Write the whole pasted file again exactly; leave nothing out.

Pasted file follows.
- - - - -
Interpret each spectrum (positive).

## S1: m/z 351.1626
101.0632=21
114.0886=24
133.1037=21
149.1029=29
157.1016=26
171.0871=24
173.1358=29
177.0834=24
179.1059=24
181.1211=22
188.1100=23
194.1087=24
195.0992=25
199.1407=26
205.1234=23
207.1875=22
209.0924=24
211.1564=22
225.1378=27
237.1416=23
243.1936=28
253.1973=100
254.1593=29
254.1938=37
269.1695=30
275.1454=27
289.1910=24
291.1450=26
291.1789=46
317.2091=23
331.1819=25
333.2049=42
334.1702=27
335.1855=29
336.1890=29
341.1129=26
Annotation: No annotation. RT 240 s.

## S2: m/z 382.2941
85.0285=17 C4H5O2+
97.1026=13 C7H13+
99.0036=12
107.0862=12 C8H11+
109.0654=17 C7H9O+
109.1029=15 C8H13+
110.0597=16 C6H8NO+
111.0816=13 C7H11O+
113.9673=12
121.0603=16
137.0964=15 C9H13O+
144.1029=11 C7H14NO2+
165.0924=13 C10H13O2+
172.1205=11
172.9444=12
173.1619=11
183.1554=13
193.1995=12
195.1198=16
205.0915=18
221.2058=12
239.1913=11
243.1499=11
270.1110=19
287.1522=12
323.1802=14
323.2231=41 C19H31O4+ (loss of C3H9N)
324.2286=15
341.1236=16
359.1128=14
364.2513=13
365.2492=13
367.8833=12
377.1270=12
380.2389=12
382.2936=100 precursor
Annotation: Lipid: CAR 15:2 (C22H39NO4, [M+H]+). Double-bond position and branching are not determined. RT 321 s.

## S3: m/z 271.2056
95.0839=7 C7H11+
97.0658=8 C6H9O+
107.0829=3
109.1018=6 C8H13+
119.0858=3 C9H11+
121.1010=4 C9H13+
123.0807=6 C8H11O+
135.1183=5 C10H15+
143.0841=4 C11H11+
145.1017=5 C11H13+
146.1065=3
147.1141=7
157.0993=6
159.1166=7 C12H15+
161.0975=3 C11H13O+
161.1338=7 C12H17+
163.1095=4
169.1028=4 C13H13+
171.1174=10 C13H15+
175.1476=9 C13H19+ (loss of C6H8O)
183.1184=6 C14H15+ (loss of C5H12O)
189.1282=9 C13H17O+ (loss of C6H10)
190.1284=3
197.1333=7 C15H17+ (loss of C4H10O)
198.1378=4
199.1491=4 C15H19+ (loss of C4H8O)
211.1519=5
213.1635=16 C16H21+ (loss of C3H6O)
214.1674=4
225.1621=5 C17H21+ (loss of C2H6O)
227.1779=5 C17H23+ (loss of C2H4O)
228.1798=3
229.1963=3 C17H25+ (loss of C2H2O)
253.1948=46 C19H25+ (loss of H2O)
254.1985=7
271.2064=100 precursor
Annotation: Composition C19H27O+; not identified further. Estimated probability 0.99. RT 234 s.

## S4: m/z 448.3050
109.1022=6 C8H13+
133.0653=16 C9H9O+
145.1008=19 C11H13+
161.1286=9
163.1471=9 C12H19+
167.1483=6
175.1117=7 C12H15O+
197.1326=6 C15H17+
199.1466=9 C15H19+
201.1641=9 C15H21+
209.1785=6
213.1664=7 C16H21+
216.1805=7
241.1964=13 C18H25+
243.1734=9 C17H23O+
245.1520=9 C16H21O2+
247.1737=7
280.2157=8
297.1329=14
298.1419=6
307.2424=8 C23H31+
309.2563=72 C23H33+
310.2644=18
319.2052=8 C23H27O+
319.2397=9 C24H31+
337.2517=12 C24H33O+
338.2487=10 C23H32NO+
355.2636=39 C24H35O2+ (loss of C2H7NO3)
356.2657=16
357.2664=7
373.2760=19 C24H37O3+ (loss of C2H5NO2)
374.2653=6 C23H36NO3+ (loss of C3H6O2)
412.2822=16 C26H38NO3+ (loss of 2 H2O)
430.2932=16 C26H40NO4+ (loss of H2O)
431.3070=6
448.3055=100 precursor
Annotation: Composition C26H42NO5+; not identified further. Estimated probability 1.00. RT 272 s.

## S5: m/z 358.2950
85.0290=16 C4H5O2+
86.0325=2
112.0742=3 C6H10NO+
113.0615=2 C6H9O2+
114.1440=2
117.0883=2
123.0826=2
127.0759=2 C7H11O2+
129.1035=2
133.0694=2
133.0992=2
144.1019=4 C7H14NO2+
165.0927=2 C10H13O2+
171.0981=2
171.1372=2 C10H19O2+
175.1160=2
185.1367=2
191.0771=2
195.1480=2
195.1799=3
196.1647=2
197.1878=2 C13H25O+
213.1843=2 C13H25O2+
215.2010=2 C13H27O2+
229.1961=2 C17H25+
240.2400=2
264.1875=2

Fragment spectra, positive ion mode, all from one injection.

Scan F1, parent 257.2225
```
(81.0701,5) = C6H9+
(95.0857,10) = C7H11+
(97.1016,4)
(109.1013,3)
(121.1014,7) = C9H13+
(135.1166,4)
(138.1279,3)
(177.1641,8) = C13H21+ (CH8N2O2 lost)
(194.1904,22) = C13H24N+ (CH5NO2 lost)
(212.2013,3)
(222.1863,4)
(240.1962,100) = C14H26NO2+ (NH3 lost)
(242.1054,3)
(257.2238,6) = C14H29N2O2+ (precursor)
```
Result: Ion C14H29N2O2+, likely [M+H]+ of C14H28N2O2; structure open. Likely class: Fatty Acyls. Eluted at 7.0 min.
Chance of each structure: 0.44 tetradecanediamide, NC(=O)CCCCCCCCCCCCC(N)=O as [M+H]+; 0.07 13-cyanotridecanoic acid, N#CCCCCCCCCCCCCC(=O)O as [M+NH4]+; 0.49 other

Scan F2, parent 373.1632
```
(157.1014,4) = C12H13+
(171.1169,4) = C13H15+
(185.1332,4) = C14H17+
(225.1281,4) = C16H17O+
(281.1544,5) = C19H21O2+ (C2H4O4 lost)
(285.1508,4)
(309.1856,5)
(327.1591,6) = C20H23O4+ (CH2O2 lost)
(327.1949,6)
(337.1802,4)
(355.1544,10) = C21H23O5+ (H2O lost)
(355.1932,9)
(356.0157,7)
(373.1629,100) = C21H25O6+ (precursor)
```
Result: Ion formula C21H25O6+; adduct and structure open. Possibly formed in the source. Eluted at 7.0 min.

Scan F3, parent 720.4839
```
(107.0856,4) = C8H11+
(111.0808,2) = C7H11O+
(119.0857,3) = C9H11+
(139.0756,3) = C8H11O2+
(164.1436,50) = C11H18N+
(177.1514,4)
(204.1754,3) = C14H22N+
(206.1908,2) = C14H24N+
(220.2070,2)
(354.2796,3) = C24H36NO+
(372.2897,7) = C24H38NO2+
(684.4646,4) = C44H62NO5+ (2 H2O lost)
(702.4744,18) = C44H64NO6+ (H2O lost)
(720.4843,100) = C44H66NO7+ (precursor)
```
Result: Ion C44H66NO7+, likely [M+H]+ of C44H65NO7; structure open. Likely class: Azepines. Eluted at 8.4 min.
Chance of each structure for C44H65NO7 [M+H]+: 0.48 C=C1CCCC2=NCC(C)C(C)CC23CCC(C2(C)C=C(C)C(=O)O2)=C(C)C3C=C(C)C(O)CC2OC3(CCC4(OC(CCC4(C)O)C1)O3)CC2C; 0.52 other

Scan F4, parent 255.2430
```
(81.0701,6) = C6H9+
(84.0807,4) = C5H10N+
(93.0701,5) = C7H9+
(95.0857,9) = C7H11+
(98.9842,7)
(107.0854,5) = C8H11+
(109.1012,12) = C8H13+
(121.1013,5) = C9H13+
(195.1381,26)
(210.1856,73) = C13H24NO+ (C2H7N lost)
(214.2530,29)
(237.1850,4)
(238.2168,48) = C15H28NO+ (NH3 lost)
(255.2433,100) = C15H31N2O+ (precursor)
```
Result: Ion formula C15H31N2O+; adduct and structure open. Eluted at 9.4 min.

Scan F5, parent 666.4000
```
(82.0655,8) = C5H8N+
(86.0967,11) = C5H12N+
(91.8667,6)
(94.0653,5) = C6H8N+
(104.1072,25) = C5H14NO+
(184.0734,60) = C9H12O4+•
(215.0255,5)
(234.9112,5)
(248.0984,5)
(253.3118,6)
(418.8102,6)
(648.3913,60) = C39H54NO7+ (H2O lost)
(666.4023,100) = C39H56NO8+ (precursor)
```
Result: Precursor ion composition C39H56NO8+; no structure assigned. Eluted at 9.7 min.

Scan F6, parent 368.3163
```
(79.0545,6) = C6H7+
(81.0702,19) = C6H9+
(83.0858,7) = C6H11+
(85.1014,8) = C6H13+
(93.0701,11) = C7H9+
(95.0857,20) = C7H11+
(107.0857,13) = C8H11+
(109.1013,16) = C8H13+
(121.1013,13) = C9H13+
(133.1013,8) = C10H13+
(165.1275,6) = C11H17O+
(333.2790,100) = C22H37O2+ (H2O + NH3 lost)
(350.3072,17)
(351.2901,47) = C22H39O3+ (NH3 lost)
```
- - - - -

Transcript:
Interpret each spectrum (positive).

## S1: m/z 351.1626
101.0632=21
114.0886=24
133.1037=21
149.1029=29
157.1016=26
171.0871=24
173.1358=29
177.0834=24
179.1059=24
181.1211=22
188.1100=23
194.1087=24
195.0992=25
199.1407=26
205.1234=23
207.1875=22
209.0924=24
211.1564=22
225.1378=27
237.1416=23
243.1936=28
253.1973=100
254.1593=29
254.1938=37
269.1695=30
275.1454=27
289.1910=24
291.1450=26
291.1789=46
317.2091=23
331.1819=25
333.2049=42
334.1702=27
335.1855=29
336.1890=29
341.1129=26
Annotation: No annotation. RT 240 s.

## S2: m/z 382.2941
85.0285=17 C4H5O2+
97.1026=13 C7H13+
99.0036=12
107.0862=12 C8H11+
109.0654=17 C7H9O+
109.1029=15 C8H13+
110.0597=16 C6H8NO+
111.0816=13 C7H11O+
113.9673=12
121.0603=16
137.0964=15 C9H13O+
144.1029=11 C7H14NO2+
165.0924=13 C10H13O2+
172.1205=11
172.9444=12
173.1619=11
183.1554=13
193.1995=12
195.1198=16
205.0915=18
221.2058=12
239.1913=11
243.1499=11
270.1110=19
287.1522=12
323.1802=14
323.2231=41 C19H31O4+ (loss of C3H9N)
324.2286=15
341.1236=16
359.1128=14
364.2513=13
365.2492=13
367.8833=12
377.1270=12
380.2389=12
382.2936=100 precursor
Annotation: Lipid: CAR 15:2 (C22H39NO4, [M+H]+). Double-bond position and branching are not determined. RT 321 s.

## S3: m/z 271.2056
95.0839=7 C7H11+
97.0658=8 C6H9O+
107.0829=3
109.1018=6 C8H13+
119.0858=3 C9H11+
121.1010=4 C9H13+
123.0807=6 C8H11O+
135.1183=5 C10H15+
143.0841=4 C11H11+
145.1017=5 C11H13+
146.1065=3
147.1141=7
157.0993=6
159.1166=7 C12H15+
161.0975=3 C11H13O+
161.1338=7 C12H17+
163.1095=4
169.1028=4 C13H13+
171.1174=10 C13H15+
175.1476=9 C13H19+ (loss of C6H8O)
183.1184=6 C14H15+ (loss of C5H12O)
189.1282=9 C13H17O+ (loss of C6H10)
190.1284=3
197.1333=7 C15H17+ (loss of C4H10O)
198.1378=4
199.1491=4 C15H19+ (loss of C4H8O)
211.1519=5
213.1635=16 C16H21+ (loss of C3H6O)
214.1674=4
225.1621=5 C17H21+ (loss of C2H6O)
227.1779=5 C17H23+ (loss of C2H4O)
228.1798=3
229.1963=3 C17H25+ (loss of C2H2O)
253.1948=46 C19H25+ (loss of H2O)
254.1985=7
271.2064=100 precursor
Annotation: Composition C19H27O+; not identified further. Estimated probability 0.99. RT 234 s.

## S4: m/z 448.3050
109.1022=6 C8H13+
133.0653=16 C9H9O+
145.1008=19 C11H13+
161.1286=9
163.1471=9 C12H19+
167.1483=6
175.1117=7 C12H15O+
197.1326=6 C15H17+
199.1466=9 C15H19+
201.1641=9 C15H21+
209.1785=6
213.1664=7 C16H21+
216.1805=7
241.1964=13 C18H25+
243.1734=9 C17H23O+
245.1520=9 C16H21O2+
247.1737=7
280.2157=8
297.1329=14
298.1419=6
307.2424=8 C23H31+
309.2563=72 C23H33+
310.2644=18
319.2052=8 C23H27O+
319.2397=9 C24H31+
337.2517=12 C24H33O+
338.2487=10 C23H32NO+
355.2636=39 C24H35O2+ (loss of C2H7NO3)
356.2657=16
357.2664=7
373.2760=19 C24H37O3+ (loss of C2H5NO2)
374.2653=6 C23H36NO3+ (loss of C3H6O2)
412.2822=16 C26H38NO3+ (loss of 2 H2O)
430.2932=16 C26H40NO4+ (loss of H2O)
431.3070=6
448.3055=100 precursor
Annotation: Composition C26H42NO5+; not identified further. Estimated probability 1.00. RT 272 s.

## S5: m/z 358.2950
85.0290=16 C4H5O2+
86.0325=2
112.0742=3 C6H10NO+
113.0615=2 C6H9O2+
114.1440=2
117.0883=2
123.0826=2
127.0759=2 C7H11O2+
129.1035=2
133.0694=2
133.0992=2
144.1019=4 C7H14NO2+
165.0927=2 C10H13O2+
171.0981=2
171.1372=2 C10H19O2+
175.1160=2
185.1367=2
191.0771=2
195.1480=2
195.1799=3
196.1647=2
197.1878=2 C13H25O+
213.1843=2 C13H25O2+
215.2010=2 C13H27O2+
229.1961=2 C17H25+
240.2400=2
264.1875=2

Fragment spectra, positive ion mode, all from one injection.

Scan F1, parent 257.2225
```
(81.0701,5) = C6H9+
(95.0857,10) = C7H11+
(97.1016,4)
(109.1013,3)
(121.1014,7) = C9H13+
(135.1166,4)
(138.1279,3)
(177.1641,8) = C13H21+ (CH8N2O2 lost)
(194.1904,22) = C13H24N+ (CH5NO2 lost)
(212.2013,3)
(222.1863,4)
(240.1962,100) = C14H26NO2+ (NH3 lost)
(242.1054,3)
(257.2238,6) = C14H29N2O2+ (precursor)
```
Result: Ion C14H29N2O2+, likely [M+H]+ of C14H28N2O2; structure open. Likely class: Fatty Acyls. Eluted at 7.0 min.
Chance of each structure: 0.44 tetradecanediamide, NC(=O)CCCCCCCCCCCCC(N)=O as [M+H]+; 0.07 13-cyanotridecanoic acid, N#CCCCCCCCCCCCCC(=O)O as [M+NH4]+; 0.49 other

Scan F2, parent 373.1632
```
(157.1014,4) = C12H13+
(171.1169,4) = C13H15+
(185.1332,4) = C14H17+
(225.1281,4) = C16H17O+
(281.1544,5) = C19H21O2+ (C2H4O4 lost)
(285.1508,4)
(309.1856,5)
(327.1591,6) = C20H23O4+ (CH2O2 lost)
(327.1949,6)
(337.1802,4)
(355.1544,10) = C21H23O5+ (H2O lost)
(355.1932,9)
(356.0157,7)
(373.1629,100) = C21H25O6+ (precursor)
```
Result: Ion formula C21H25O6+; adduct and structure open. Possibly formed in the source. Eluted at 7.0 min.

Scan F3, parent 720.4839
```
(107.0856,4) = C8H11+
(111.0808,2) = C7H11O+
(119.0857,3) = C9H11+
(139.0756,3) = C8H11O2+
(164.1436,50) = C11H18N+
(177.1514,4)
(204.1754,3) = C14H22N+
(206.1908,2) = C14H24N+
(220.2070,2)
(354.2796,3) = C24H36NO+
(372.2897,7) = C24H38NO2+
(684.4646,4) = C44H62NO5+ (2 H2O lost)
(702.4744,18) = C44H64NO6+ (H2O lost)
(720.4843,100) = C44H66NO7+ (precursor)
```
Result: Ion C44H66NO7+, likely [M+H]+ of C44H65NO7; structure open. Likely class: Azepines. Eluted at 8.4 min.
Chance of each structure for C44H65NO7 [M+H]+: 0.48 C=C1CCCC2=NCC(C)C(C)CC23CCC(C2(C)C=C(C)C(=O)O2)=C(C)C3C=C(C)C(O)CC2OC3(CCC4(OC(CCC4(C)O)C1)O3)CC2C; 0.52 other

Scan F4, parent 255.2430
```
(81.0701,6) = C6H9+
(84.0807,4) = C5H10N+
(93.0701,5) = C7H9+
(95.0857,9) = C7H11+
(98.9842,7)
(107.0854,5) = C8H11+
(109.1012,12) = C8H13+
(121.1013,5) = C9H13+
(195.1381,26)
(210.1856,73) = C13H24NO+ (C2H7N lost)
(214.2530,29)
(237.1850,4)
(238.2168,48) = C15H28NO+ (NH3 lost)
(255.2433,100) = C15H31N2O+ (precursor)
```
Result: Ion formula C15H31N2O+; adduct and structure open. Eluted at 9.4 min.

Scan F5, parent 666.4000
```
(82.0655,8) = C5H8N+
(86.0967,11) = C5H12N+
(91.8667,6)
(94.0653,5) = C6H8N+
(104.1072,25) = C5H14NO+
(184.0734,60) = C9H12O4+•
(215.0255,5)
(234.9112,5)
(248.0984,5)
(253.3118,6)
(418.8102,6)
(648.3913,60) = C39H54NO7+ (H2O lost)
(666.4023,100) = C39H56NO8+ (precursor)
```
Result: Precursor ion composition C39H56NO8+; no structure assigned. Eluted at 9.7 min.

Scan F6, parent 368.3163
```
(79.0545,6) = C6H7+
(81.0702,19) = C6H9+
(83.0858,7) = C6H11+
(85.1014,8) = C6H13+
(93.0701,11) = C7H9+
(95.0857,20) = C7H11+
(107.0857,13) = C8H11+
(109.1013,16) = C8H13+
(121.1013,13) = C9H13+
(133.1013,8) = C10H13+
(165.1275,6) = C11H17O+
(333.2790,100) = C22H37O2+ (H2O + NH3 lost)
(350.3072,17)
(351.2901,47) = C22H39O3+ (NH3 lost)
```